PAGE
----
It's been more than a decade since EA's last tennis outing, so it came as a big surprise when EA announced Grand Slam Tennis would be coming to the Nintendo Wii. The game features an all-star cast of past and present players, and with Wimbledon's inclusion, it's the first time we've seen all four Grand Slam tournaments together. Grand Slam is fun to play at times, but it's ultimately hampered by a frustrating control scheme and steep difficulty curve in the single-player mode.
Grand Slam has the foundation in place for a rewarding experience but is let down by a frustrating control scheme that makes the game a serious challenge--even on the easiest setting--to the extent that much of the game simply isn't fun. Grand Slam is one of the first games to support Wii MotionPlus and the result is disappointing; although the peripheral makes the controls feel more responsive and sensitive than a standard Wii Remote, it merely reduces the margin for error while making the game more difficult. In theory, the timing of your swing and follow-through determines whether you angle the ball to the left, right, or centre of the court, but in reality, the way that you are often heavily punished for the slightest errors makes the controls feel capricious and random. This results in the fun being rapidly sucked out of the game, especially in single-player matches where the AI almost unfailingly sends inch-perfect returns. An in-depth tutorial may have helped this difficulty curve, but Grand Slam only gives you a practice mode against a ball machine. While there are some menu animations that give a brief overview of basic and advanced shots, they're no substitute for a full-fledged tutorial.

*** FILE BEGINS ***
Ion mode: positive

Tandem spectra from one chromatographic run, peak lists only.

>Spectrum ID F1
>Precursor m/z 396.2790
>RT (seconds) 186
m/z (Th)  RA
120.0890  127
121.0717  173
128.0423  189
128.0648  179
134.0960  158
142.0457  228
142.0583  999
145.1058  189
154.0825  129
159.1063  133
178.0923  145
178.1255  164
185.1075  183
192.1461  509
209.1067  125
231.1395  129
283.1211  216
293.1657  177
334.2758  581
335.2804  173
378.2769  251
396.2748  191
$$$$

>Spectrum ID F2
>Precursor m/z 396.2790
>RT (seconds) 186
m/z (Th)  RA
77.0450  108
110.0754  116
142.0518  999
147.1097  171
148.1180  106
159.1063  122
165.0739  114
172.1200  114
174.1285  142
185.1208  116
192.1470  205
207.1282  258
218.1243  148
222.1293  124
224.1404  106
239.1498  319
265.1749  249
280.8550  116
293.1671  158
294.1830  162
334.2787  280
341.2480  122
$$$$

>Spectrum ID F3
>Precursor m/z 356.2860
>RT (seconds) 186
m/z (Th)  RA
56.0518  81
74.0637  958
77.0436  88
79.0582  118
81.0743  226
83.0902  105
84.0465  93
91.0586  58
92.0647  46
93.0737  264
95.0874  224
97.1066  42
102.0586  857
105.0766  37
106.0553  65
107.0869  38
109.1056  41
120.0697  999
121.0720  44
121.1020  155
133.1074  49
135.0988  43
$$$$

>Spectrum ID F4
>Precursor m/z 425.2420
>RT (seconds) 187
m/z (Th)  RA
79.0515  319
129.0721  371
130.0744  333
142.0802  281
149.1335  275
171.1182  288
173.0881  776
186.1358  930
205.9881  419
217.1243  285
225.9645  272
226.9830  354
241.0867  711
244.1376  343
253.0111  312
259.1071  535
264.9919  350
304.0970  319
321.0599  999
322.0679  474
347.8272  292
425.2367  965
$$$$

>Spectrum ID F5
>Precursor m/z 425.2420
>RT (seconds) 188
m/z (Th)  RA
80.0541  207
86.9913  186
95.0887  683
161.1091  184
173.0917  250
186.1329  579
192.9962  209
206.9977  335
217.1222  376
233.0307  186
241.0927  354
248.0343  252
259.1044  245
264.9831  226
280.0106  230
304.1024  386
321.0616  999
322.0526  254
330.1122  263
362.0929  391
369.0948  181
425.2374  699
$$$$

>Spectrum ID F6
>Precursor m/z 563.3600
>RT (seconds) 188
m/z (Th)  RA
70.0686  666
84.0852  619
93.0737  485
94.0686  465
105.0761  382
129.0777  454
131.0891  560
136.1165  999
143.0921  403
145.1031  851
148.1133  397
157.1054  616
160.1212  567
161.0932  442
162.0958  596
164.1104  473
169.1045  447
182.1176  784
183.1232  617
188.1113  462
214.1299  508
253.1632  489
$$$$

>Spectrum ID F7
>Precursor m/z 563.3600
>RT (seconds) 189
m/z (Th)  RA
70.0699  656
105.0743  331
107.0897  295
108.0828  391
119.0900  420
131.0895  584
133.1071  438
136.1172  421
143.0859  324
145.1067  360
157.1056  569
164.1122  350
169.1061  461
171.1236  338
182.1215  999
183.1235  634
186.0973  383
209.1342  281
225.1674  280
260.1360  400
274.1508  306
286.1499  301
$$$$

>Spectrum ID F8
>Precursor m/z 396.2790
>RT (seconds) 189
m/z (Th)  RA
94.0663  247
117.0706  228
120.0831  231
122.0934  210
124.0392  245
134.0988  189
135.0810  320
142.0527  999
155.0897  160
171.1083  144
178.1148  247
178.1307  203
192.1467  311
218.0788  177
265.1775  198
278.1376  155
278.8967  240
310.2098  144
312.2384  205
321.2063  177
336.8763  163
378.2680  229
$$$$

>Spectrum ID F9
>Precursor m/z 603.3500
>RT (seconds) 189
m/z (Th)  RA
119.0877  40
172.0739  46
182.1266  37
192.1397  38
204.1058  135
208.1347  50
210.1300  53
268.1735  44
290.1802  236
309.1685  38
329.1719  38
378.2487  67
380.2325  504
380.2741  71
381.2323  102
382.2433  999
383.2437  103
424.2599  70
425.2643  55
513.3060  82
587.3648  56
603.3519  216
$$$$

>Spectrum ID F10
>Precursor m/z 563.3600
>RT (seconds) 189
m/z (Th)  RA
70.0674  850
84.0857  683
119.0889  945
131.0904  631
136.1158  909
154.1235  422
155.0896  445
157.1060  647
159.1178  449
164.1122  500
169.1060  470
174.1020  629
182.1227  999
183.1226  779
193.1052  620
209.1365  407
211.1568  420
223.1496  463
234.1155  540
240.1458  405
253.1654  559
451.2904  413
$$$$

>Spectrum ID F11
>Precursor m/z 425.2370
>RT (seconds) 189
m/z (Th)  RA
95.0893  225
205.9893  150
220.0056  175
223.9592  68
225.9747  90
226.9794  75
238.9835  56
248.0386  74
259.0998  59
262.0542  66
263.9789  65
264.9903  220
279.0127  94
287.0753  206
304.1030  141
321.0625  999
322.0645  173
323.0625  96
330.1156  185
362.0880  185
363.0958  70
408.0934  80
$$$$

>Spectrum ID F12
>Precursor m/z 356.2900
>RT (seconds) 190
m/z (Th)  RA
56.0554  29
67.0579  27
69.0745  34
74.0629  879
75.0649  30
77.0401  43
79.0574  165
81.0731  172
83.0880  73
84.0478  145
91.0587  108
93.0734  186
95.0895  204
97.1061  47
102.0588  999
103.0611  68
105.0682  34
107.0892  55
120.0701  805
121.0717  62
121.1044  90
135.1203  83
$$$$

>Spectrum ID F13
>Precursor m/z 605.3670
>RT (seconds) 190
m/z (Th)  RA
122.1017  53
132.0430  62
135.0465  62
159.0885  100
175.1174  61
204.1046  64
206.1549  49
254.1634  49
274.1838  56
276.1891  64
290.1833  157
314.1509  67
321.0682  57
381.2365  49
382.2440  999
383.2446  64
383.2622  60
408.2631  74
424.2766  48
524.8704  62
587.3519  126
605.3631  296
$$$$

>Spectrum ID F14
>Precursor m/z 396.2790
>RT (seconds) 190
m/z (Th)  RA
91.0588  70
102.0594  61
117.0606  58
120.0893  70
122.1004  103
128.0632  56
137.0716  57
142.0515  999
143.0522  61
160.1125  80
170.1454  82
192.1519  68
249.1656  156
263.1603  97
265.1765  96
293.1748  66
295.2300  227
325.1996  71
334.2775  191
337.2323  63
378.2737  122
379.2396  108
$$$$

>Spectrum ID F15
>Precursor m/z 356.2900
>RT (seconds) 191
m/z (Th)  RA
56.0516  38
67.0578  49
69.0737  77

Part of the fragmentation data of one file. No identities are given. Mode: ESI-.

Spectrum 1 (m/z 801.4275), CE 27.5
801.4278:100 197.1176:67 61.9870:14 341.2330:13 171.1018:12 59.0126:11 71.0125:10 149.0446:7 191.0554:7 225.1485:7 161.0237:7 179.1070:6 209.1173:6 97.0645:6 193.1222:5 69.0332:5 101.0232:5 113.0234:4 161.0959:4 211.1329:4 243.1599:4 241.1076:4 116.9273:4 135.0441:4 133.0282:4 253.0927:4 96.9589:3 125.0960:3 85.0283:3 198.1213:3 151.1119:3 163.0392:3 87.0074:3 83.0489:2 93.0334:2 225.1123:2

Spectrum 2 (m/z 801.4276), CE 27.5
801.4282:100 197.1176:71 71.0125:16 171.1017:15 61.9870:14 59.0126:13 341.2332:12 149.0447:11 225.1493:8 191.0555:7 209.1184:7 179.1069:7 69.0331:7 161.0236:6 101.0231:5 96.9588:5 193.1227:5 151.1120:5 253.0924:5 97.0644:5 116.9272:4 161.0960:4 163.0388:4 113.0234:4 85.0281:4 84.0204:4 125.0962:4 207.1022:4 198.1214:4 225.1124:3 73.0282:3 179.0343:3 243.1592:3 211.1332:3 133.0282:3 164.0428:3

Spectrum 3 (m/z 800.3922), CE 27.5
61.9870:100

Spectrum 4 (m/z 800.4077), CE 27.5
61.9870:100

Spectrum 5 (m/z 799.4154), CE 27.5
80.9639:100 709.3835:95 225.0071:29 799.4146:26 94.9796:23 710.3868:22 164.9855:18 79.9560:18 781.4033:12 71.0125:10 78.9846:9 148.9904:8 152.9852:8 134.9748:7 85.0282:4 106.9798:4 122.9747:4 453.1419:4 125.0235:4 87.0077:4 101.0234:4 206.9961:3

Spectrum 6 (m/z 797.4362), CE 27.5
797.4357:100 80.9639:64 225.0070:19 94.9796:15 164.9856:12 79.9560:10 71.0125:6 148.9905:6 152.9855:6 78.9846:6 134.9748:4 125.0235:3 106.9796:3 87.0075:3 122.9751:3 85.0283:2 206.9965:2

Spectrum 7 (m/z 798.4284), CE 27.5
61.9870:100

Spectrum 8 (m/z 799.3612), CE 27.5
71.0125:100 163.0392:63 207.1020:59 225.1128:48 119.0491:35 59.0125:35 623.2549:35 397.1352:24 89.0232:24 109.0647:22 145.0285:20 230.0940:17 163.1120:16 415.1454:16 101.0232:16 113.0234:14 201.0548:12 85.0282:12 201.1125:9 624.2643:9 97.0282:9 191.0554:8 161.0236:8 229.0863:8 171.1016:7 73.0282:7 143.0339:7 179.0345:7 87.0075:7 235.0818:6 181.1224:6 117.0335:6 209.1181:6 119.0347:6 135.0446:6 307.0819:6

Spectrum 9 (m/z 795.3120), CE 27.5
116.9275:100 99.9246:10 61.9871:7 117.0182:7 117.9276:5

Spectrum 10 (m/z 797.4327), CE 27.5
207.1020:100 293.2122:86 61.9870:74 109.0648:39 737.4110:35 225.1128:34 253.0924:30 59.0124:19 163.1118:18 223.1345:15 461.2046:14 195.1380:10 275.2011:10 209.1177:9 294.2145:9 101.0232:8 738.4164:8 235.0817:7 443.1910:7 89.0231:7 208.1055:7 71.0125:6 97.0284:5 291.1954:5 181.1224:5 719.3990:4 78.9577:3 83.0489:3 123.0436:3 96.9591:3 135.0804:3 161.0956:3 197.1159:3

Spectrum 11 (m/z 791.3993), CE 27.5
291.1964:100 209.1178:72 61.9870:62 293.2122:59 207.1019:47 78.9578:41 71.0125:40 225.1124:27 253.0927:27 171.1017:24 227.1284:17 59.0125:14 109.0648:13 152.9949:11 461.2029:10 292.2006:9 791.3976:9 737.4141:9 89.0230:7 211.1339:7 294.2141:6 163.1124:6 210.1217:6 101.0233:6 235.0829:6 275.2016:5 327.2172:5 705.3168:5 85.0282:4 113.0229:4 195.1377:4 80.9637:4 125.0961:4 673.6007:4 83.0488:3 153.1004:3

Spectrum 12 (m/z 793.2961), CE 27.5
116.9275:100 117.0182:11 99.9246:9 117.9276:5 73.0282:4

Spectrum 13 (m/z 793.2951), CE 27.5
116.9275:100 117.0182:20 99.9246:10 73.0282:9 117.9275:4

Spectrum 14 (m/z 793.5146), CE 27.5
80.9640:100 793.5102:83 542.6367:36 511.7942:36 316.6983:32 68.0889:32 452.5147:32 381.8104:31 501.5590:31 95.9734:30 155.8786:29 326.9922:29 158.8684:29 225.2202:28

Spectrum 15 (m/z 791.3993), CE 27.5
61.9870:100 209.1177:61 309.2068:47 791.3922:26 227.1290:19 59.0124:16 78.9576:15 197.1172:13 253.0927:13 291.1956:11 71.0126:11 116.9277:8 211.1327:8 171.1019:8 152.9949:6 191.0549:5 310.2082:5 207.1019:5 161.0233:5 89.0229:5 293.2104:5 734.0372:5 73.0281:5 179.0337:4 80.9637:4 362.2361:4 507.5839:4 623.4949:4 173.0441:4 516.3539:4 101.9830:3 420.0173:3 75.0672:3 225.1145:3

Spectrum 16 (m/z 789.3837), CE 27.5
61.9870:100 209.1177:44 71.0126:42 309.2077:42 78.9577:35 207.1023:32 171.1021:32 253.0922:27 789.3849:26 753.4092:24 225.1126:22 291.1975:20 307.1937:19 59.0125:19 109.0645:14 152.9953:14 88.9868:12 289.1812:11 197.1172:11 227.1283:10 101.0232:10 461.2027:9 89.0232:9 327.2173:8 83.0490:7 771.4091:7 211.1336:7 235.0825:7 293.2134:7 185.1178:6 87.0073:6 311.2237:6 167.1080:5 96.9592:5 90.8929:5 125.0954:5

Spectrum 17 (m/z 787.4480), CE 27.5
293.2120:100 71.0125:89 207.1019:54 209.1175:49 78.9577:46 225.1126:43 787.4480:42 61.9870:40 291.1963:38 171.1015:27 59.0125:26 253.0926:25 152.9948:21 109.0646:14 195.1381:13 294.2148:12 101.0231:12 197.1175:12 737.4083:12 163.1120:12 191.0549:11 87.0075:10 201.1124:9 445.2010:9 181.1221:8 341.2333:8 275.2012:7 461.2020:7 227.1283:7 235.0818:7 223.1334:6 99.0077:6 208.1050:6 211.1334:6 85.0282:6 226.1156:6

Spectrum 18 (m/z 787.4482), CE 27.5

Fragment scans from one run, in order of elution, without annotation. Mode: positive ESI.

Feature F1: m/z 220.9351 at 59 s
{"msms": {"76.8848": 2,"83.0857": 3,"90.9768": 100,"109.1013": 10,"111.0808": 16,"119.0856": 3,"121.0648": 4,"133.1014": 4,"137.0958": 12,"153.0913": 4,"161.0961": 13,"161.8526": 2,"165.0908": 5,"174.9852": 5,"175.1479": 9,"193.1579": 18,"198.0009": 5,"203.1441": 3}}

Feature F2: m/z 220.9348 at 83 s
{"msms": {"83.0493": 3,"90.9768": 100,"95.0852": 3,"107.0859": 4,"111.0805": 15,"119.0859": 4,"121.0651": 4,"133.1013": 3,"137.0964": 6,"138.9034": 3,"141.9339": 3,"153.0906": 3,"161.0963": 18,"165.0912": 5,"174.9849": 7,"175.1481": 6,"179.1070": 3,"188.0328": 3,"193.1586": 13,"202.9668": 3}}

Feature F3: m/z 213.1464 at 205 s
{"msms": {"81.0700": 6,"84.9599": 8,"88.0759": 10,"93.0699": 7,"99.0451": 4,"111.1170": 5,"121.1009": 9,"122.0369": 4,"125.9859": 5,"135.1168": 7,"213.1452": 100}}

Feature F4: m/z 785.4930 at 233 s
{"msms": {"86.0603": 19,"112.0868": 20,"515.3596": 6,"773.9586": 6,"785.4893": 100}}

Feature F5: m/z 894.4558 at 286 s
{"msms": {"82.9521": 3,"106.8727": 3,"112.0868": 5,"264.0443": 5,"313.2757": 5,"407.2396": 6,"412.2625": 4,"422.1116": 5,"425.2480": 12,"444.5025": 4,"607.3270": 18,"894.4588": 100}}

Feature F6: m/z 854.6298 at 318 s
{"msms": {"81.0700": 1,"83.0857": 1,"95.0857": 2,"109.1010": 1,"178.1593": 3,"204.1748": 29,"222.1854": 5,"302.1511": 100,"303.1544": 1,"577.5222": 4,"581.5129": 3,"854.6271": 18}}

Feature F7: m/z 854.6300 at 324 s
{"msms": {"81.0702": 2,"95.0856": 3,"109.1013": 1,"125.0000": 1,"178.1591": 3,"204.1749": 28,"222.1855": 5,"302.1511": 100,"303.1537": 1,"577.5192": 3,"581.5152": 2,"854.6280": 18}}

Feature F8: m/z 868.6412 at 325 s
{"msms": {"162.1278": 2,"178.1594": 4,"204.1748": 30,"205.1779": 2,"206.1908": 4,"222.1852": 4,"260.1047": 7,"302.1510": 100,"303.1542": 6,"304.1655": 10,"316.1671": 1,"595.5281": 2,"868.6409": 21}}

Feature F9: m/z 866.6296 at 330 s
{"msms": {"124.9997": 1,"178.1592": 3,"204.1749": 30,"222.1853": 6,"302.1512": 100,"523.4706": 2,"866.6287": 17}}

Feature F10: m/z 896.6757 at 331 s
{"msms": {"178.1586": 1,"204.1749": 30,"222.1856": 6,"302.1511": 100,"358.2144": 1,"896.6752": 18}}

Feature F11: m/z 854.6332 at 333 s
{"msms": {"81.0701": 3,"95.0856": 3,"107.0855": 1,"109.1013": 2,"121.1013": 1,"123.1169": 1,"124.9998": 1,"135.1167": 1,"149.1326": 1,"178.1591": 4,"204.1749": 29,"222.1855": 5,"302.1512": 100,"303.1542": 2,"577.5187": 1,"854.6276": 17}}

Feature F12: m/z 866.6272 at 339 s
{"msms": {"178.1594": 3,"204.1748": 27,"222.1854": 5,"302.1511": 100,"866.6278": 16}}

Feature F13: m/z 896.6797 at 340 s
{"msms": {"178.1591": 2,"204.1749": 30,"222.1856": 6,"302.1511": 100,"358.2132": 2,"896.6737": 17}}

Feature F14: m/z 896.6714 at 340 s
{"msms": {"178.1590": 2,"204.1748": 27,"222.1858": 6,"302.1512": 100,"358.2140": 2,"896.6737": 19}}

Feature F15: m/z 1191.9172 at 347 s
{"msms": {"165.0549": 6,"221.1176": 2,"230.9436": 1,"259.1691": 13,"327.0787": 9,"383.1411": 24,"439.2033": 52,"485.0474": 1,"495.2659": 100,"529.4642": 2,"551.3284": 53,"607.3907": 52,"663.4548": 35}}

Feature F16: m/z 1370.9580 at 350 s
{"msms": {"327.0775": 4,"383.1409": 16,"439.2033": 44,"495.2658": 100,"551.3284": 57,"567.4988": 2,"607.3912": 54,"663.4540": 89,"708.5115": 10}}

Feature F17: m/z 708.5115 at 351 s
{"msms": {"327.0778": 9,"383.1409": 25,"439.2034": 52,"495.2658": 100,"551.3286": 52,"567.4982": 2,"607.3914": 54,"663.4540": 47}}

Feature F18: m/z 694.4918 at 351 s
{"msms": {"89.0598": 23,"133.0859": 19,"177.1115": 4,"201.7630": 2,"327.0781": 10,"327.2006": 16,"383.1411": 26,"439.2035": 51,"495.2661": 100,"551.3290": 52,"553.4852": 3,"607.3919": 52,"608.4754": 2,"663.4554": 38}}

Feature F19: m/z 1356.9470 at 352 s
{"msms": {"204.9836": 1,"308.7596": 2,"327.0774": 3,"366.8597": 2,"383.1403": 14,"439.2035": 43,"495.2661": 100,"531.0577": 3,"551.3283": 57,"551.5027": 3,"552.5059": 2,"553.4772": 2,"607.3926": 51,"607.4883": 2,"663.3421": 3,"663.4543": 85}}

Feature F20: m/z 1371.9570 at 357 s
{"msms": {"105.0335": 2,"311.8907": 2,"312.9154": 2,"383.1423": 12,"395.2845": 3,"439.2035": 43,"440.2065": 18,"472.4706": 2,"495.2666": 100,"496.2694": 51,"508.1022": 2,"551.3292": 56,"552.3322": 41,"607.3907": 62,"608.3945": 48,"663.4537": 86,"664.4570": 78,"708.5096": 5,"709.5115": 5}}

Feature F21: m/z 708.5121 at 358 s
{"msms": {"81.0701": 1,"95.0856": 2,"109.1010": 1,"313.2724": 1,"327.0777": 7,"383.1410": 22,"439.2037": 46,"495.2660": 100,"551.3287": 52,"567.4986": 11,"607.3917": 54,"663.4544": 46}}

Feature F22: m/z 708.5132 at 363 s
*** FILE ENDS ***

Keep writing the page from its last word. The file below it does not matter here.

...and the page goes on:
While the Practice mode tells you what shot you're performing (for example, top spin, flat shot), Grand Slam offers no real feedback to help improve your style. This is exacerbated by the fact that your player starts with poor skills, and the only way to improve your skill and abilities is to win games against seasoned pros. Because the AI player rarely make lobs--even when you're up at the net--the easiest method to defeat the AI is with a serve and volley strategy, making the player run across the baseline to return shots. If you prefer to play on the baseline, however, you will need to return countless shots until the AI player makes a mistake, which it rarely does.